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Mars Dust Storms Linked to Atmosphere Loss

Mars Dust Storms Linked to Atmosphere Loss

According to a new study, dust storms that take place on Mars represent a key part in promoting gas escape from the Red Planet

Until now, there is one thing for sure: water used to flow on the surface of Mars many many years ago; to support this fact, there is plenty of evidence, such as riverbeds, canyons and minerals soaked with water.

However, one thing remains unknown: the reason why Mars dried up. The theory that has won the most points so far suggest that most of the planet’s atmosphere was stripped by the solar wind not long after the planet lost its global magnetic field, roughly 4 billion years ago. As a consequence, the air became so wispy that Mars couldn’t support running water on its surface anymore.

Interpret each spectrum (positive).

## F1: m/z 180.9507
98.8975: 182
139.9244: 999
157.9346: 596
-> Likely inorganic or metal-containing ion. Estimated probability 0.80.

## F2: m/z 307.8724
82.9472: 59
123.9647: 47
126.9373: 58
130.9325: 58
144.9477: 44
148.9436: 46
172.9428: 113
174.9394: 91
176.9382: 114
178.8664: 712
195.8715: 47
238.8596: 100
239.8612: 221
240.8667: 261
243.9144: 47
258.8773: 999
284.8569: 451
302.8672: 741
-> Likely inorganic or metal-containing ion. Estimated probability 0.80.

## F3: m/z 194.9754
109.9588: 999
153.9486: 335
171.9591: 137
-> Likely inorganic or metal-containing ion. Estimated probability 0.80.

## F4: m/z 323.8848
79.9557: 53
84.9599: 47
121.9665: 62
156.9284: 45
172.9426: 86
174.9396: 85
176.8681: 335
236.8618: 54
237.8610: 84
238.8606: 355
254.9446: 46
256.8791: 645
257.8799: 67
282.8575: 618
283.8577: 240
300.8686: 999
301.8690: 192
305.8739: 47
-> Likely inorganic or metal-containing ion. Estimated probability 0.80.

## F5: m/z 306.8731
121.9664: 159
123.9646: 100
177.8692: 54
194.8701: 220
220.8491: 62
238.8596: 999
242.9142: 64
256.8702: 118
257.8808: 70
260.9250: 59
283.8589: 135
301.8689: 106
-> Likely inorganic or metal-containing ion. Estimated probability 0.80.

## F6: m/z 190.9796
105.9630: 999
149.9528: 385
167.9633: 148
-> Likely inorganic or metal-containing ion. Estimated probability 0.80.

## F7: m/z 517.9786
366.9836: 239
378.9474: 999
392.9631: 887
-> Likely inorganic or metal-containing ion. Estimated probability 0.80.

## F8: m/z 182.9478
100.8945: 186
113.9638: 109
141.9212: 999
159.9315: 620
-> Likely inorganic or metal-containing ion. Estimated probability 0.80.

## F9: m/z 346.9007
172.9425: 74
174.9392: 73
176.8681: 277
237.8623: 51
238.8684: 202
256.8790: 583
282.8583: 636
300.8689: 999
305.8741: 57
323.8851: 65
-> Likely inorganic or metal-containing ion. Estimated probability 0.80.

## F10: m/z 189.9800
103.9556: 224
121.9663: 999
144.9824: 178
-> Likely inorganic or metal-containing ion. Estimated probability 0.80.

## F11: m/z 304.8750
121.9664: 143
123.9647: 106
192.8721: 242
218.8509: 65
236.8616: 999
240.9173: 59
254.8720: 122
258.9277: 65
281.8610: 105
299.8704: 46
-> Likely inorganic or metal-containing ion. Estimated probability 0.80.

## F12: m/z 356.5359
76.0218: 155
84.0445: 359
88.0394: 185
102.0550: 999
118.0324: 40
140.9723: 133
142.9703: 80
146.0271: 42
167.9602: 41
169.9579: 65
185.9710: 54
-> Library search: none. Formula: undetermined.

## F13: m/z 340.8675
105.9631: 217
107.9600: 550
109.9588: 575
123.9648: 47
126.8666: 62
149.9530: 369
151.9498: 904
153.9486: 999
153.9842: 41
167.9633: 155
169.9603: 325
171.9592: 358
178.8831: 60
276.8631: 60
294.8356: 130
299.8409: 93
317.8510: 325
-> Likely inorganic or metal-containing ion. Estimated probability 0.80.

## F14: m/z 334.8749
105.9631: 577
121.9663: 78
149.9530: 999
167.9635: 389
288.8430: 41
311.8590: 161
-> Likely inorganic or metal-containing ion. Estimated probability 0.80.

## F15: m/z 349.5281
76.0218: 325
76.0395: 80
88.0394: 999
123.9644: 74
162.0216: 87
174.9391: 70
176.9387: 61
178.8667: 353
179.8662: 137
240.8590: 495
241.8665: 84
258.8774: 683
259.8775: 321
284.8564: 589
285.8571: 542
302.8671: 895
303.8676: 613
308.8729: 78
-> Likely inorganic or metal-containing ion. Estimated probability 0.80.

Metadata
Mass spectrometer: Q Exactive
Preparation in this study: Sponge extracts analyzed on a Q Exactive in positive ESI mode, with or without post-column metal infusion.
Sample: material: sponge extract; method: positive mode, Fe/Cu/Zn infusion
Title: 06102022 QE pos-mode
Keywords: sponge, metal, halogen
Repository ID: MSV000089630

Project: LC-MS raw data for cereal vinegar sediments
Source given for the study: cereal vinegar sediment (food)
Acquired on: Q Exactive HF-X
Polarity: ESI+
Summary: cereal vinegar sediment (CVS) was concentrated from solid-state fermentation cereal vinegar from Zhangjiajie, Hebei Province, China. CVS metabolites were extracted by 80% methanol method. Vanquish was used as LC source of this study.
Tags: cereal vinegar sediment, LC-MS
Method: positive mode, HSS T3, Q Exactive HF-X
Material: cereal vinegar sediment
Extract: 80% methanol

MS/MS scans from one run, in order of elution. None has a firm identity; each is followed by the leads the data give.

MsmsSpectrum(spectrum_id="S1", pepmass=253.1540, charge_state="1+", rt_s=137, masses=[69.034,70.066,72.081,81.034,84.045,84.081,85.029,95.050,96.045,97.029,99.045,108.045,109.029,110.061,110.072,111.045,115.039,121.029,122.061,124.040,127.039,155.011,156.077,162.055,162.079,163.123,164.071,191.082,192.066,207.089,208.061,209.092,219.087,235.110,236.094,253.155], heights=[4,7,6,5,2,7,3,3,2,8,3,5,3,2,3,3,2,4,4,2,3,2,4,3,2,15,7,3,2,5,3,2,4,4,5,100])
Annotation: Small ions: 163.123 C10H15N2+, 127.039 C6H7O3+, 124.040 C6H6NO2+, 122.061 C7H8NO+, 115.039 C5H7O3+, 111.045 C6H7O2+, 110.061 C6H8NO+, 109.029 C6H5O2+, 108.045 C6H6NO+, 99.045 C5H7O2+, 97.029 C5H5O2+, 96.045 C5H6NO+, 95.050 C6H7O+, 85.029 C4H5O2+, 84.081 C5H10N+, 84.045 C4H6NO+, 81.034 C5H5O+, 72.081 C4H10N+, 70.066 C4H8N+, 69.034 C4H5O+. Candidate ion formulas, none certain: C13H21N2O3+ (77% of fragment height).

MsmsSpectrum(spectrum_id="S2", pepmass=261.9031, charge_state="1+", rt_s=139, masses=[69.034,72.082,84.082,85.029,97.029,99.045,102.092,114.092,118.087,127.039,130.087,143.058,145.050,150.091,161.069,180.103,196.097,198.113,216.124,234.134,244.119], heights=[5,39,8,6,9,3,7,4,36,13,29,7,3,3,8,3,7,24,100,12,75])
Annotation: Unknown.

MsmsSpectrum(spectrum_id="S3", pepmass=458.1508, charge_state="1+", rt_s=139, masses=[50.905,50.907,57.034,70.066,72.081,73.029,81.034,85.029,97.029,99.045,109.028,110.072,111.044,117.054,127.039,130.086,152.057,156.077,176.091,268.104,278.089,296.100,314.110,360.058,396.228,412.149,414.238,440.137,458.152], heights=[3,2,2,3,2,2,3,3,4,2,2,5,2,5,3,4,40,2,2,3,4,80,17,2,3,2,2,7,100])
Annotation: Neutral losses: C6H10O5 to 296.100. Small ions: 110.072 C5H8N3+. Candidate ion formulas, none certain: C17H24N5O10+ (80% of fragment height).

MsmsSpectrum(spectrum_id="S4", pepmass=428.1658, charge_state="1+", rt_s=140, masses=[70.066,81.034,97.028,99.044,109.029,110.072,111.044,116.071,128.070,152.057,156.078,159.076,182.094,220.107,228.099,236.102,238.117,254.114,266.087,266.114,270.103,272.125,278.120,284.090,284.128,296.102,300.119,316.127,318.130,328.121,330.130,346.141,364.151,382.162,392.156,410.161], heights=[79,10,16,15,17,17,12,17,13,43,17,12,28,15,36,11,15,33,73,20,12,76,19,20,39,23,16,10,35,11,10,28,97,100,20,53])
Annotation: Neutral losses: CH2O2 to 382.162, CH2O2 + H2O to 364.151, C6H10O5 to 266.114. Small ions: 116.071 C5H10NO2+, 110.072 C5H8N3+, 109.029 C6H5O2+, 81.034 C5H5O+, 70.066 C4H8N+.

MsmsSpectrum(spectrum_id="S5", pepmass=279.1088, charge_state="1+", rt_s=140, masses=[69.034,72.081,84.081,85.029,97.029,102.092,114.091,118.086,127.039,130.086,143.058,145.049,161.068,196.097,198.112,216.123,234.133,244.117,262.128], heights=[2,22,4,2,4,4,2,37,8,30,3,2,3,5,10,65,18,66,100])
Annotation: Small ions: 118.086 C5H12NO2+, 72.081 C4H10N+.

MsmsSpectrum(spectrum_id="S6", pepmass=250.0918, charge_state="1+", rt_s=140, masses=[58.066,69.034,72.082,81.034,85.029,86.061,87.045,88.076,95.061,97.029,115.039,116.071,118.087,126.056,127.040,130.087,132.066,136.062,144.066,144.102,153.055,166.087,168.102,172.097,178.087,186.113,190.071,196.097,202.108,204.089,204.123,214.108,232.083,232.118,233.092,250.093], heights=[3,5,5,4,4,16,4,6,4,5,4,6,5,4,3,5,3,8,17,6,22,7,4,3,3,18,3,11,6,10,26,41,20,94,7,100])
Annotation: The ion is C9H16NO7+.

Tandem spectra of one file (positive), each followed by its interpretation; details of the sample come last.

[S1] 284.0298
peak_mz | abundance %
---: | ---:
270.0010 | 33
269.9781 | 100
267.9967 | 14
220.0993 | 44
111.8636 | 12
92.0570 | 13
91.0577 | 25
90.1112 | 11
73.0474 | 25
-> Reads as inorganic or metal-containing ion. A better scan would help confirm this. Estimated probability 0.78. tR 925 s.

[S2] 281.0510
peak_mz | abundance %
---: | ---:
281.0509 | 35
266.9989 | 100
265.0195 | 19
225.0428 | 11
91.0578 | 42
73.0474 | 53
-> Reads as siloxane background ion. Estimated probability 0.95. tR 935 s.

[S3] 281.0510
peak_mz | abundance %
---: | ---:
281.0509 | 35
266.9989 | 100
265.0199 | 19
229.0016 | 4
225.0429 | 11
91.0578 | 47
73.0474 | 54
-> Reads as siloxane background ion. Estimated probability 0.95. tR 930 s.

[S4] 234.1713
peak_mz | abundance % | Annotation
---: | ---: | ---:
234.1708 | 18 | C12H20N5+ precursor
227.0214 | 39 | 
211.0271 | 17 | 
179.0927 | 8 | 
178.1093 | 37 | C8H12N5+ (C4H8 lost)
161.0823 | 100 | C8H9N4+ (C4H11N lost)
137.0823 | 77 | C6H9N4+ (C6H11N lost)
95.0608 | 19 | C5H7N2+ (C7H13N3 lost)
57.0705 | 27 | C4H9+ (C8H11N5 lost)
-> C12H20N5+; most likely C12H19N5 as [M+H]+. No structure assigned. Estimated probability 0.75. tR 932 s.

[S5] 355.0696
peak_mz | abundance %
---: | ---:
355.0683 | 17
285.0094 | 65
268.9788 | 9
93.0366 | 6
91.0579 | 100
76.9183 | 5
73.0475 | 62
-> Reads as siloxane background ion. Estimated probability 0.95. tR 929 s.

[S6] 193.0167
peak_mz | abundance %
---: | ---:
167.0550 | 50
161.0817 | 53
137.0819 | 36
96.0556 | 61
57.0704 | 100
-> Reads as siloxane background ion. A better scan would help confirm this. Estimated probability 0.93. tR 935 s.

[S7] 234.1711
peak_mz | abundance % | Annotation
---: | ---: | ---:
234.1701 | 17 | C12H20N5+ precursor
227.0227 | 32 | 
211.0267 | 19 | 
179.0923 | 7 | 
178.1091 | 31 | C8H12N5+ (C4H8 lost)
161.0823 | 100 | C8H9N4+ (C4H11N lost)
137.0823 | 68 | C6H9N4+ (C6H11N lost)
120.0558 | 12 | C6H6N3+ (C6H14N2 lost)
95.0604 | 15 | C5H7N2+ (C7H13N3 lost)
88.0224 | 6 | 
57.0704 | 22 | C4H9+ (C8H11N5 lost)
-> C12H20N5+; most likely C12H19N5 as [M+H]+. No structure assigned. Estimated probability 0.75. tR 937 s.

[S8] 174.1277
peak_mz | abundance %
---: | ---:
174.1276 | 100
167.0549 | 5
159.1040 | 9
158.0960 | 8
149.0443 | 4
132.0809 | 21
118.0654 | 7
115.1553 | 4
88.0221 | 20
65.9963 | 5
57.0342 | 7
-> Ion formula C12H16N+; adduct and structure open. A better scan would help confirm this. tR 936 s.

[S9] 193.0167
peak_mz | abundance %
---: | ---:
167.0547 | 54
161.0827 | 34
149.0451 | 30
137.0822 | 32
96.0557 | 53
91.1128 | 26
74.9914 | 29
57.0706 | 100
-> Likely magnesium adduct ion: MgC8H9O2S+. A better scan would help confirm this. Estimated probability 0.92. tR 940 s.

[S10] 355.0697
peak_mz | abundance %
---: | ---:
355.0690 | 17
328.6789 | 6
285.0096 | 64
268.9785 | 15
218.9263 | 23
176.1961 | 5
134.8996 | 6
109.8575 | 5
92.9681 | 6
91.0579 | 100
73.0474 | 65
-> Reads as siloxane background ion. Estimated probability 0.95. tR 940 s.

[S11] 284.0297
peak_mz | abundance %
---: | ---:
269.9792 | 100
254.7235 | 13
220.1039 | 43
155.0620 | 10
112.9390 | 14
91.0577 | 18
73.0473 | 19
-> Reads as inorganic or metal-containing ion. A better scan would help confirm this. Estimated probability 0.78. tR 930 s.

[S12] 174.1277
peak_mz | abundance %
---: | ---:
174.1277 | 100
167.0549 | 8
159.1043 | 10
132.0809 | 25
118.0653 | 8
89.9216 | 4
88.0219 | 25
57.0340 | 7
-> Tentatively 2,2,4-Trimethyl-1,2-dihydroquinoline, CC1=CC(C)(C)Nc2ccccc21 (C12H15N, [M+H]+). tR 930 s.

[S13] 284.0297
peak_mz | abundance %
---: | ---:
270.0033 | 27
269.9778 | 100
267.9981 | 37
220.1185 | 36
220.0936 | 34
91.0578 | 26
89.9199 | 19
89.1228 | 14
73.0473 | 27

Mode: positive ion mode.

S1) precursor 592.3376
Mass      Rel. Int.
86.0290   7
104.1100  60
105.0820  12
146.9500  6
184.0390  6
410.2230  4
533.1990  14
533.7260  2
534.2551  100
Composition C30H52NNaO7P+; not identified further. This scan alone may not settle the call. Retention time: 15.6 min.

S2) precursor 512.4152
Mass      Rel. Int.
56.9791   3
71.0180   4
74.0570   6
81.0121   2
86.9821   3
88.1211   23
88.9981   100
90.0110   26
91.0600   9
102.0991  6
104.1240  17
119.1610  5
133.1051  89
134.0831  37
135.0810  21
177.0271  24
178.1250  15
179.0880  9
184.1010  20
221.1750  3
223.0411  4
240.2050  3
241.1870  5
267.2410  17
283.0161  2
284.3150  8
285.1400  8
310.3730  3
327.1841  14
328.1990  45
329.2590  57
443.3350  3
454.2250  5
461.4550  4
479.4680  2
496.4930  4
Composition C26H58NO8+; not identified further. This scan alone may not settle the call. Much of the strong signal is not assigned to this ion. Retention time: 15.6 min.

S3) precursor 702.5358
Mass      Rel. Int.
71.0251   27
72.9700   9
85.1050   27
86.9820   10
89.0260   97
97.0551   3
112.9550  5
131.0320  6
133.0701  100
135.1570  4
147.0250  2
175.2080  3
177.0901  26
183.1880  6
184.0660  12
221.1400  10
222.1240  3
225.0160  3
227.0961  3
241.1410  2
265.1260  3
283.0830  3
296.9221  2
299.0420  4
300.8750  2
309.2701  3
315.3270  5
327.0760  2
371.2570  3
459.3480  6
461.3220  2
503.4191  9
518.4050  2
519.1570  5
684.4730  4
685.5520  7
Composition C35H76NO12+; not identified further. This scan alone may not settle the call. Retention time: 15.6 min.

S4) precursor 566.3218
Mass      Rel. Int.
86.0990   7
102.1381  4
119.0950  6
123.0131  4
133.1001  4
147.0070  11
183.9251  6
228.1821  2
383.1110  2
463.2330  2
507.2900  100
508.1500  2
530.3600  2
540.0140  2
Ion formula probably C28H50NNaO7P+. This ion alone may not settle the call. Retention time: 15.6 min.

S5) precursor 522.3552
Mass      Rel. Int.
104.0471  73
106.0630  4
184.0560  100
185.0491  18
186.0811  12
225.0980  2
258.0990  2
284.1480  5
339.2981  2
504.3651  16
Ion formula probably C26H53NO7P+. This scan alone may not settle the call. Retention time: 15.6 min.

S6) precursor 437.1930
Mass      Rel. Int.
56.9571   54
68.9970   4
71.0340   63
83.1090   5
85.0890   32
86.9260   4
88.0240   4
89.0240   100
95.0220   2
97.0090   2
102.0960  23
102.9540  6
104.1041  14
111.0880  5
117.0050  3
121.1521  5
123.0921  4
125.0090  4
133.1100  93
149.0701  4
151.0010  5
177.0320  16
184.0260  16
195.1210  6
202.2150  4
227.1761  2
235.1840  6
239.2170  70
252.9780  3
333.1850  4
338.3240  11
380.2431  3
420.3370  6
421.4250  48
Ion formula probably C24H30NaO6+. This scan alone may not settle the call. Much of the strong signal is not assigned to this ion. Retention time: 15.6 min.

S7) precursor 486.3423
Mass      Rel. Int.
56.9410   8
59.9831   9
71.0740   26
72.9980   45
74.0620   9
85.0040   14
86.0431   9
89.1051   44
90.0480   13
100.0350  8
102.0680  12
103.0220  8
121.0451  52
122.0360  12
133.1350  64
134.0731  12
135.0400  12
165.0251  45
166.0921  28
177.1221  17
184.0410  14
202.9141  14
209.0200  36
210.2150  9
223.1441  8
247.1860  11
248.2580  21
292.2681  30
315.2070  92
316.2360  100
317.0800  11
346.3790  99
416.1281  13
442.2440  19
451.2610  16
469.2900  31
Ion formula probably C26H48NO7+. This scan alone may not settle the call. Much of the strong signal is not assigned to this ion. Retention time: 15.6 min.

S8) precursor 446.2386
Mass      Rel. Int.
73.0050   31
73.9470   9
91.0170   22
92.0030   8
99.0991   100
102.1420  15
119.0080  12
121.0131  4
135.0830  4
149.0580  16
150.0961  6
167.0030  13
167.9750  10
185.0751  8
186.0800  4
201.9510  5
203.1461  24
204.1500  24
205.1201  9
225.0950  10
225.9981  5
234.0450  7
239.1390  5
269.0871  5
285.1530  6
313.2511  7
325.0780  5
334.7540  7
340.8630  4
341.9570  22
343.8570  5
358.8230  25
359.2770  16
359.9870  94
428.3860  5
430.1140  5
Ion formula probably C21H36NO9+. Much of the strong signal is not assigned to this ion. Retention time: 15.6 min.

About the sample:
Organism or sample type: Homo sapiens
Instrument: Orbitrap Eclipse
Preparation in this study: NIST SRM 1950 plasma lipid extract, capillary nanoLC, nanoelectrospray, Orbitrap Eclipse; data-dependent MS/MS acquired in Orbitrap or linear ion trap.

Researchers reanalyzed dust-storm observations made by NASA’s Mars Reconnaissance Orbiter and saw water vapor increase in the middle atmosphere, 30 to 60 miles up, during regional dust storms. However, water vapor was most affected during a dust storm in 2007, as it moved to a higher altitude and increased in volume more than a hundredfold.

“We found there’s an increase in water vapor in the middle atmosphere in connection with dust storms. Water vapor is carried up with the same air mass rising with the dust,” study lead author Nicholas Heavens, a geophysicist at Hampton University in Virginia, explained

Other observations suggest that there is a link between the planet’s middle atmosphere water volume and the escape of atmospheric hydrogen into space.

“It would be great to have a global dust storm we could observe with all the assets now at Mars, and that could happen this year,” study co-author David Kass, said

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